Earth Day: Conservation of Nature and Wildlife in National Parks

Earth Day 2021

Crisp clear water at Glacier Bay National Park.

One of the greatest assets of the United States are the protected lands of our national parks. Earth Day 2021 is happening on April 22. This year marks the 51st celebration of Earth Day after its inaugural event in 1970.

We all must do our part to maintain our natural landscape’s beauty and make our world a more sustainable place. Here are some projects going on at National Parks across the country to make them more sustainable and how you can get involved.

Recycling and Composting to Reduce Food Waste

Recycling sorting trailer at Lake Powell.

One of the significant impacts on the natural landscape in national parks are the human visitors. When humans come to the national parks, they bring food, trash, and polluting vehicles with them. The food waste that gets left behind decomposes and contributes to greenhouse gases. This food waste can also be harmful to local wildlife if not disposed of properly.

In 1994, a study found that 60 to 75 percent of waste generated inside a national park is compostable. Yellowstone became one of the first national parks to compost biodegradable waste when they opened a facility in 2003.

Since then, through a partnership with Subaru of America and the National Parks Conservation Association, Yosemite Conservancy has set a goal of diverting 80 percent of waste in Yosemite National Park from the landfill. The goal is to extend this partnership and project to two other national parks, Denali and Grand Teton.

Diverting waste from the landfill requires adding more recycling containers and containers to collect compost. The best way visitors can help is by placing all organic waste in the compostable bins and placing recyclable material into the correct containers.

Repairing Trails to Limit Human Impact on Nature

Hike and bike trails in Yosemite National Park.

Visitors to national parks come to enjoy the sights and smells of nature. That means hiking out into the wilderness. Each footstep humans take has an impact on the local flora and fauna. To limit the environmental impact, national parks have designated trails to help avoid impacting the surrounding nature. When hiking, it’s crucial to stay on the trails.

Using the trails helps limit the human impact to a small part of the natural landscape, limiting the impact visitors have on local wildlife.

Trails are built in specific locations to not damage or disrupt important land, waterways, or animal habitats. Before building a trail, national park staff review the impact of that trail and choose the least impactful route. National park staff also regularly check and maintain trails so that they’re useful to visitors.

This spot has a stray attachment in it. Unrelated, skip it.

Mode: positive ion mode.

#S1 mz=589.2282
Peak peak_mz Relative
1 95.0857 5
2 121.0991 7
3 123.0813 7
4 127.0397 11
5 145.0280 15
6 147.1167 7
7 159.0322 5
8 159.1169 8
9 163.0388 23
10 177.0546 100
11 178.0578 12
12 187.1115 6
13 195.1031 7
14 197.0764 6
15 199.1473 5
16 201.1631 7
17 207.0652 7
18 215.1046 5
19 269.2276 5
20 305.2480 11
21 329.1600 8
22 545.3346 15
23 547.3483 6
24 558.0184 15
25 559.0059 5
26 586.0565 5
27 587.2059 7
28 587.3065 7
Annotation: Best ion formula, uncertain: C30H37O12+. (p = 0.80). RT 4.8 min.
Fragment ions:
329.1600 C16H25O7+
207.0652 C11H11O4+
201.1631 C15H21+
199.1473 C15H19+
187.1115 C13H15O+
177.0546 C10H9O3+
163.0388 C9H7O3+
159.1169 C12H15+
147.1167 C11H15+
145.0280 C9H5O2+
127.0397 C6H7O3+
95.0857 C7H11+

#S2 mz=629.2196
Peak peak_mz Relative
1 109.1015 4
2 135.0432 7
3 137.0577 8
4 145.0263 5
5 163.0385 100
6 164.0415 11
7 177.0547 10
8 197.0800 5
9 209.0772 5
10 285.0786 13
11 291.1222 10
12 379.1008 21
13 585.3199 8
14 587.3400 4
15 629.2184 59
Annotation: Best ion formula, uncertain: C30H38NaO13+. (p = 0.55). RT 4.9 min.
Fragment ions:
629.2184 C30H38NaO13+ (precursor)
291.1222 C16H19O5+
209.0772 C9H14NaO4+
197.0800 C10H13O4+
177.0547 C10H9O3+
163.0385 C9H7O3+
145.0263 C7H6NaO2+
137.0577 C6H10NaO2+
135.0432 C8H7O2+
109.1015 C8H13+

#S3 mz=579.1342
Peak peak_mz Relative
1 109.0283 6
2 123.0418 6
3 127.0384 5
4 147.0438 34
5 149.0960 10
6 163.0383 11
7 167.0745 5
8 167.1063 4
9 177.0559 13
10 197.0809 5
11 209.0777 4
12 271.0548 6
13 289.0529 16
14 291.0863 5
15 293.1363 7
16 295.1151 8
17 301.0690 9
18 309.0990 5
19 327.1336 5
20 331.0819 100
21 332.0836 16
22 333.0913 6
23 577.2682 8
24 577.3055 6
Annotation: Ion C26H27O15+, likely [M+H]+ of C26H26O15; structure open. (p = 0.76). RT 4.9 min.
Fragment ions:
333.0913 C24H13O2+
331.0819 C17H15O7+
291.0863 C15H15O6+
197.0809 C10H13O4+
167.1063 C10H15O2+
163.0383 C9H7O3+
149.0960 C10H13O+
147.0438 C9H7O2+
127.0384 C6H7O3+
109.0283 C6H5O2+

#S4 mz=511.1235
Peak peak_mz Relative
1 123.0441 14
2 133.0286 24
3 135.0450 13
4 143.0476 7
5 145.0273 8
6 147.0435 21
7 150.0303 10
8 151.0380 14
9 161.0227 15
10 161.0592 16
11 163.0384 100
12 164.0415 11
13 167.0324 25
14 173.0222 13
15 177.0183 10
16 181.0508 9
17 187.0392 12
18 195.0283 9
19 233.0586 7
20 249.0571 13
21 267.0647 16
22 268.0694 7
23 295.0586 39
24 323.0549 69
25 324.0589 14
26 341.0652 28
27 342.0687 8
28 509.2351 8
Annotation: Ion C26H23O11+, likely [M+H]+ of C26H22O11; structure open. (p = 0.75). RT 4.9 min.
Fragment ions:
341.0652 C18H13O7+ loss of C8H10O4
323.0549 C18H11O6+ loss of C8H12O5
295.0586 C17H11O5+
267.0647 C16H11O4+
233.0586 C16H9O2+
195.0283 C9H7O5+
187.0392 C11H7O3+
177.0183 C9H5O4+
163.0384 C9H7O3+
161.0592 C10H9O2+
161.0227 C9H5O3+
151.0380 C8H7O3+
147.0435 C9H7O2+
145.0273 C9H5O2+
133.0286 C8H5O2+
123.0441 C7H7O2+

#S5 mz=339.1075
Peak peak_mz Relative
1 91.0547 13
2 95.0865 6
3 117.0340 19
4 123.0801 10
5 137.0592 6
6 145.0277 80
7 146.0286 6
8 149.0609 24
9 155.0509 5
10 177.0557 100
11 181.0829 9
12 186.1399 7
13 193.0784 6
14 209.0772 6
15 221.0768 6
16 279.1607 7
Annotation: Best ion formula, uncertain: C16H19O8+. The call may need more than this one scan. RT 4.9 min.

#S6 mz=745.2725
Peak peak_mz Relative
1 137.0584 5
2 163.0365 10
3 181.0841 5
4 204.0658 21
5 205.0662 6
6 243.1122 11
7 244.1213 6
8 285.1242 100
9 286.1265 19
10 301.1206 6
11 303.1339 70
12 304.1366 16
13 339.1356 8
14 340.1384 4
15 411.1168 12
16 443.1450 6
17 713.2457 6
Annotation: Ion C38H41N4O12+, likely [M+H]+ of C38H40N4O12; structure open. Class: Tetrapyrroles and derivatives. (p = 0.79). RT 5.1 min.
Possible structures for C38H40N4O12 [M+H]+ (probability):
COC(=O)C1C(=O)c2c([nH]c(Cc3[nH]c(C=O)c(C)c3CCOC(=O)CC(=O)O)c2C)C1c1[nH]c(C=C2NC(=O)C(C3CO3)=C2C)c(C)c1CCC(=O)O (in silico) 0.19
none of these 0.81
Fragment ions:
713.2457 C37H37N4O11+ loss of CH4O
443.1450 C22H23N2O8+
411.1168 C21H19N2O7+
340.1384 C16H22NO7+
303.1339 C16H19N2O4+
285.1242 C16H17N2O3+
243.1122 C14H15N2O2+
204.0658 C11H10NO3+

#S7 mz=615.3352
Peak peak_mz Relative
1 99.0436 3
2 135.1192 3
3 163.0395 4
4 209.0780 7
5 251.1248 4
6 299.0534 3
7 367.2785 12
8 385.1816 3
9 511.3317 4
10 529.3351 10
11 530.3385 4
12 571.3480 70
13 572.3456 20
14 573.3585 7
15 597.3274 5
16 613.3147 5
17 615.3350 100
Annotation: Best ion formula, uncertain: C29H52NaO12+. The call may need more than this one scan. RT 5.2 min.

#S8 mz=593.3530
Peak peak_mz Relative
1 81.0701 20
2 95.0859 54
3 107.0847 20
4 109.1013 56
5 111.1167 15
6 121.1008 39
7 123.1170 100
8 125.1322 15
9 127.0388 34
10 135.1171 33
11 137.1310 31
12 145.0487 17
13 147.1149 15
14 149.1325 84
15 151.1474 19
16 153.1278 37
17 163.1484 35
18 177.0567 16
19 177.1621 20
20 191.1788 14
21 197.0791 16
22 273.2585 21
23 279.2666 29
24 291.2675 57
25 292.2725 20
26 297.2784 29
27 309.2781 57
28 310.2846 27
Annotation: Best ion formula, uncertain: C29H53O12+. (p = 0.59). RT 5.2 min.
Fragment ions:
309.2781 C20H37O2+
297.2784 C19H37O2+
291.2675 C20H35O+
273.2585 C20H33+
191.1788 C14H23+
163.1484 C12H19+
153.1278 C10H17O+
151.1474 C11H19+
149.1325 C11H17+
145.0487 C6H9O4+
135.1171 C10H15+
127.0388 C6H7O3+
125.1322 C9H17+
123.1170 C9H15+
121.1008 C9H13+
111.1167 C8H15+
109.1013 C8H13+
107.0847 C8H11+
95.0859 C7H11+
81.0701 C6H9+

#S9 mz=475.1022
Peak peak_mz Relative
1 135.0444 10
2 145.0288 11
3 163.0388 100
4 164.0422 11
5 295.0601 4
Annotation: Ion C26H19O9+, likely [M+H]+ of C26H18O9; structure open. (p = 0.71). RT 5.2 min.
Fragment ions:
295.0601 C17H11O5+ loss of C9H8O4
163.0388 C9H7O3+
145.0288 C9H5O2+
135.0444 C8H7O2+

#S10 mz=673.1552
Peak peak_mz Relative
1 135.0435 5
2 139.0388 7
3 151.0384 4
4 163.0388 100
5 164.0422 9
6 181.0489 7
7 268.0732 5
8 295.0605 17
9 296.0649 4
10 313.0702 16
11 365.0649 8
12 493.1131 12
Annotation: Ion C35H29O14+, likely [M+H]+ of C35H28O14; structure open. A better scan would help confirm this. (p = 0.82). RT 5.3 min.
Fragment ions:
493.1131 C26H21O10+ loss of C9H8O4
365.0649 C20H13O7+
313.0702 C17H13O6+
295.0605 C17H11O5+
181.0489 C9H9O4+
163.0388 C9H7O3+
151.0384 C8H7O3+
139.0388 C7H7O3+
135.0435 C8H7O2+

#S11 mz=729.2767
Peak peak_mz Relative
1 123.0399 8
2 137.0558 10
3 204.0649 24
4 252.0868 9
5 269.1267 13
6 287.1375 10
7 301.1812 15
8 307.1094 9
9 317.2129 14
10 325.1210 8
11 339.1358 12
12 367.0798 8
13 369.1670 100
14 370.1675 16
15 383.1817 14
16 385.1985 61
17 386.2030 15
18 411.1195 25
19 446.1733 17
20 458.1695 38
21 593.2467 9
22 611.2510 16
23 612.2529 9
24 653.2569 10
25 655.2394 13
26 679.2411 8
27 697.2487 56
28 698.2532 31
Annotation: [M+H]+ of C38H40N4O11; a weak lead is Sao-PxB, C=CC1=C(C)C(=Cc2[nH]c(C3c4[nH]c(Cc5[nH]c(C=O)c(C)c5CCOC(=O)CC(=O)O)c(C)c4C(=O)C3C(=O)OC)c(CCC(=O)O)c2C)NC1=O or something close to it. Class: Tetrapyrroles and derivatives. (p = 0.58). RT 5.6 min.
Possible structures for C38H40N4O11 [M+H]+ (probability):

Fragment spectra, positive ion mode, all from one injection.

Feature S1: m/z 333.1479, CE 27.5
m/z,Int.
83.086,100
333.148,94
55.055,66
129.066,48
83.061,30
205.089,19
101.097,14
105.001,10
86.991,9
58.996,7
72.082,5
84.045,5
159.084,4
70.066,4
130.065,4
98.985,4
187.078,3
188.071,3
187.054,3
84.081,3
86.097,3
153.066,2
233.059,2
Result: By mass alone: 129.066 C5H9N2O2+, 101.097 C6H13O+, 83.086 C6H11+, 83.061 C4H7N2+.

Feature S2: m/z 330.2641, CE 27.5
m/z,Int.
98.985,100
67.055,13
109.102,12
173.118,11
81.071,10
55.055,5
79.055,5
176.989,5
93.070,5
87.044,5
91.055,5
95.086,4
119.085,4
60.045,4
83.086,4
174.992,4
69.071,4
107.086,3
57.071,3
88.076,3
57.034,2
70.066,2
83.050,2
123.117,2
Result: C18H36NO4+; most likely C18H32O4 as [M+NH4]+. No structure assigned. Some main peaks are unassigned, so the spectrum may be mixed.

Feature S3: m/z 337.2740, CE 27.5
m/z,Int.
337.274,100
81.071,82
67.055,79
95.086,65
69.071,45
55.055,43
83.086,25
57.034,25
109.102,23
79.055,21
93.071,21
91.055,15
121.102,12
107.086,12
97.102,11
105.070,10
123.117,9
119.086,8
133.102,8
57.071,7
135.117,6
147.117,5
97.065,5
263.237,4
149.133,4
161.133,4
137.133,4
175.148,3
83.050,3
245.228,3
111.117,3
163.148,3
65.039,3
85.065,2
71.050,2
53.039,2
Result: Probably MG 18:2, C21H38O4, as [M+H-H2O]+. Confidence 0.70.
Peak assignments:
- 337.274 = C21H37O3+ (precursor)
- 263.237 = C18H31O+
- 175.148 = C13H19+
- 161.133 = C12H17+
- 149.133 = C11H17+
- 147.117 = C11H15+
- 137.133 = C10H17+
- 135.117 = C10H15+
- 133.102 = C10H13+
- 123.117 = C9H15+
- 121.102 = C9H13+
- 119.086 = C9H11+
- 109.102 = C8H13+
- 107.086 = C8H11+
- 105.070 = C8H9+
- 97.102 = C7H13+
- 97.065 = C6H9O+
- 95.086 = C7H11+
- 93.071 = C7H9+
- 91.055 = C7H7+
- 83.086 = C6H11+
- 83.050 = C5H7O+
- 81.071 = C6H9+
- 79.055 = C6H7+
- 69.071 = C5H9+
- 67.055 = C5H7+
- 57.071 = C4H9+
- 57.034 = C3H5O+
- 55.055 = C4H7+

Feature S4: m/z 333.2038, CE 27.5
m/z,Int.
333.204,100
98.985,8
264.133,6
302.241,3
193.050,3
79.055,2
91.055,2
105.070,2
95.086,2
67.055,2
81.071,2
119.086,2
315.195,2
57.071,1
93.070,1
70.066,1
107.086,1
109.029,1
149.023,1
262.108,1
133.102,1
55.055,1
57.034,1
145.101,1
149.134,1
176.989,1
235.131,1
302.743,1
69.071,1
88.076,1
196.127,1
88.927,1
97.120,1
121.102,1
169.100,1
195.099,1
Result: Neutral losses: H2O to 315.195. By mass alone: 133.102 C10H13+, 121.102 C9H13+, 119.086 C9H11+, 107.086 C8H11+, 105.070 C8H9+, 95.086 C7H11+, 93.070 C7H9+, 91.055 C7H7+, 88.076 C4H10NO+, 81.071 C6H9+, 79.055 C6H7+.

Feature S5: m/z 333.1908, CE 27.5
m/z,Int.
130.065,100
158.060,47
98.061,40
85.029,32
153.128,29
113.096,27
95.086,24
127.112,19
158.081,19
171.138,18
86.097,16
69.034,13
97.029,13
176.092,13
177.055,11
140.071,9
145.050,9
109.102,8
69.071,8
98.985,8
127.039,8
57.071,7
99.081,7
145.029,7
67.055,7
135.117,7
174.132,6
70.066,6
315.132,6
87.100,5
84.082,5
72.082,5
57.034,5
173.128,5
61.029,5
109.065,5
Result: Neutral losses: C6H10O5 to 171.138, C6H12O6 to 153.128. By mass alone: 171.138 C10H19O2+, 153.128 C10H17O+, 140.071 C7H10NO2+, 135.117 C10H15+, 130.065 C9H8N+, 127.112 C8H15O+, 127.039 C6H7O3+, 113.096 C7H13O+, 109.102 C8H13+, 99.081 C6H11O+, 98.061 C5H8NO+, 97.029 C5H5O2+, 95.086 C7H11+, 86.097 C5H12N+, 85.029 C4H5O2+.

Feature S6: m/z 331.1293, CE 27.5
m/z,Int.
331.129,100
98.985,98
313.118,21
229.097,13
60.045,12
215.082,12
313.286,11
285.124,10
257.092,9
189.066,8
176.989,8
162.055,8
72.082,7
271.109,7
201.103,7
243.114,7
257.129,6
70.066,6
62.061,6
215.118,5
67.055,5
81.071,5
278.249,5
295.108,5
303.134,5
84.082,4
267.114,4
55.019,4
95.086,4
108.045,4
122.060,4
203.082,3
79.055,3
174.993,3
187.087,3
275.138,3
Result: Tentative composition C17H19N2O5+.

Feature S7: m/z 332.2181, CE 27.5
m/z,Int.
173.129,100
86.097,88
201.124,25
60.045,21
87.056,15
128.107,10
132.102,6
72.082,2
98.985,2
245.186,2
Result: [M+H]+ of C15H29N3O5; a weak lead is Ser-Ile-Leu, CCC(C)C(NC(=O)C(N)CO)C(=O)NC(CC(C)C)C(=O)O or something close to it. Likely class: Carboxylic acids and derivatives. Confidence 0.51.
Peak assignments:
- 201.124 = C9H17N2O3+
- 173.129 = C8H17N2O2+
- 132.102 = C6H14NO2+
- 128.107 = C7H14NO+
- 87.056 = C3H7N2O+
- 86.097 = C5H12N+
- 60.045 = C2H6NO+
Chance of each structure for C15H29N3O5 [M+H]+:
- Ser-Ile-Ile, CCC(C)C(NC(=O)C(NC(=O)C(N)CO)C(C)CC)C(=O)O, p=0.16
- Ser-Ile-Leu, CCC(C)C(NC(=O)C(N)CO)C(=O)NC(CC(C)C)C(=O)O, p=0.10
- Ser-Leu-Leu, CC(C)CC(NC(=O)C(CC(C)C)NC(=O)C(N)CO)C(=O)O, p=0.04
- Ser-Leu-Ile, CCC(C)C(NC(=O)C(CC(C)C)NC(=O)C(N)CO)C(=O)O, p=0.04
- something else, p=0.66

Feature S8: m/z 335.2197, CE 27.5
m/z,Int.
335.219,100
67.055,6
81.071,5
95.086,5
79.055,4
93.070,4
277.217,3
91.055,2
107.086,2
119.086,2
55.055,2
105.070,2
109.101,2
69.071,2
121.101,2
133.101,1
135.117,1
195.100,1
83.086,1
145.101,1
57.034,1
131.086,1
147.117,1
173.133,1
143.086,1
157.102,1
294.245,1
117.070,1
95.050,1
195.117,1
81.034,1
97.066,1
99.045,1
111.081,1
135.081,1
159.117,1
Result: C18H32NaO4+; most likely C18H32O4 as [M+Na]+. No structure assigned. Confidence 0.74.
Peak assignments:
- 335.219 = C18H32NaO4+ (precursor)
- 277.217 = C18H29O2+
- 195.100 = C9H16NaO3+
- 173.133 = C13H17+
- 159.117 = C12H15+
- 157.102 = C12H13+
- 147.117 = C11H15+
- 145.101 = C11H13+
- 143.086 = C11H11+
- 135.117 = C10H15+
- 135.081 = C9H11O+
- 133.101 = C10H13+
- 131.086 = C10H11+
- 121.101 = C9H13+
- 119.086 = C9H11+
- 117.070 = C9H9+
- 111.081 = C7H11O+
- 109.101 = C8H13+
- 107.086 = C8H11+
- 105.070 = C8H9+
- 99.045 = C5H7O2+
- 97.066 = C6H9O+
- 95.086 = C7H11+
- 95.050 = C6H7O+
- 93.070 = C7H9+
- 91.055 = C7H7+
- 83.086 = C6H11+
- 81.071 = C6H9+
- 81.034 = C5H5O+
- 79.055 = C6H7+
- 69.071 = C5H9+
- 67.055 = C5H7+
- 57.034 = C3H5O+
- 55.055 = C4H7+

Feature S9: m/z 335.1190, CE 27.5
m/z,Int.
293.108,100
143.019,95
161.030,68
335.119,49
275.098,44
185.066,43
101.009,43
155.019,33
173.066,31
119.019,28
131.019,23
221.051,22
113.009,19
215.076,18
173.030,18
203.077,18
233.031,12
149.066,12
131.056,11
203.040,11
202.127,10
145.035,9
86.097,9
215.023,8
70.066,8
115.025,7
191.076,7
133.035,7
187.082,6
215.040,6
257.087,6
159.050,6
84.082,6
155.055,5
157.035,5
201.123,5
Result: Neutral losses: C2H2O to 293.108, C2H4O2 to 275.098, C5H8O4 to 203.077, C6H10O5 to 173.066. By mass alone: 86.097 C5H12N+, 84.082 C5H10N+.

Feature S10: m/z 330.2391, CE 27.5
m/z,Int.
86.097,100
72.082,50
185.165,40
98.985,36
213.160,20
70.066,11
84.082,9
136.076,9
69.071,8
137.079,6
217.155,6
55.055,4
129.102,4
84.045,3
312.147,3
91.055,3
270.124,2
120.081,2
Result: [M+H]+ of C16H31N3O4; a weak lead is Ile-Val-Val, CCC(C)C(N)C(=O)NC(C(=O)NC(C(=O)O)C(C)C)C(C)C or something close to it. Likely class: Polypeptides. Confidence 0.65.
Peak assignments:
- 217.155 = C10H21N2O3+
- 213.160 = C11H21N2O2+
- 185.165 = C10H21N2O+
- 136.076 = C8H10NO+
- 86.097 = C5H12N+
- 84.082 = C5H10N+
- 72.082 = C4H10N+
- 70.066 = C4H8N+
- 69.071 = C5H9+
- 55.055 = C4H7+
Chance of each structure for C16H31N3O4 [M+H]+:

The best way visitors can support this effort is to stay on trails anytime they’re hiking in a national park.

How You Can Get Involved

Denali National Park is home to natural wonders and wildlife.

Taking care of our national parks is a job for all of us. If we work together, we can ensure that our national parks are available for future generations. If you want to celebrate Earth Day with a visit to a national park or simply want to be a sustainable national park visitor, here are a few ways that you can get involved.

Practice Leave No Trace Principles

Crater Lake is the deepest lake in America, clocking in at 1,943 feet deep.

The Leave No Trace Seven Principles is a philosophy for visitors to natural areas to visit and leave no trace that they were ever there. There are several things to keep in mind with the Leave No Trace Seven Principles; however the most common are to plan ahead, leave what you find, and respect wildlife and other visitors by managing noise levels.

Pack It In, Pack It Out

When camping in national parks and public lands, remember to leave the campsite clean and free of damage and debris.

One of the best-known practices of the Leave No Trace Seven Principles is to pack it in, pack it out. This simply means that if you bring something into the park, you bring it back out with you. You can deposit trash, food waste, and recyclables into the correct containers in the park or take your waste with you when you leave.

Stay on Trails

When hiking, be sure to stay on trails to help preserve the land around you.

Another great way to limit your impact on nature and be a sustainable visitor is to stay on the trails. Trails are built to concentrate foot traffic and the human impact on nature to one area. Stay on trails to limit your impact on the environment.


Volunteering or working at national parks is a great way to give back to the land.

The National Park Service has several ways to get involved, including volunteering. If you’re planning a trip to a national park, look up if they have any volunteer opportunities during your visit. There are volunteer opportunities for every age group and skill level.

Our national parks are a true treasure to the United States. We all must do our part to keep the landscape natural and the wildlife healthy, so those treasures are still there for generations to come. This Earth Day, think about how you can limit your impact on the world around you and live a more sustainable life.

Other Things To Do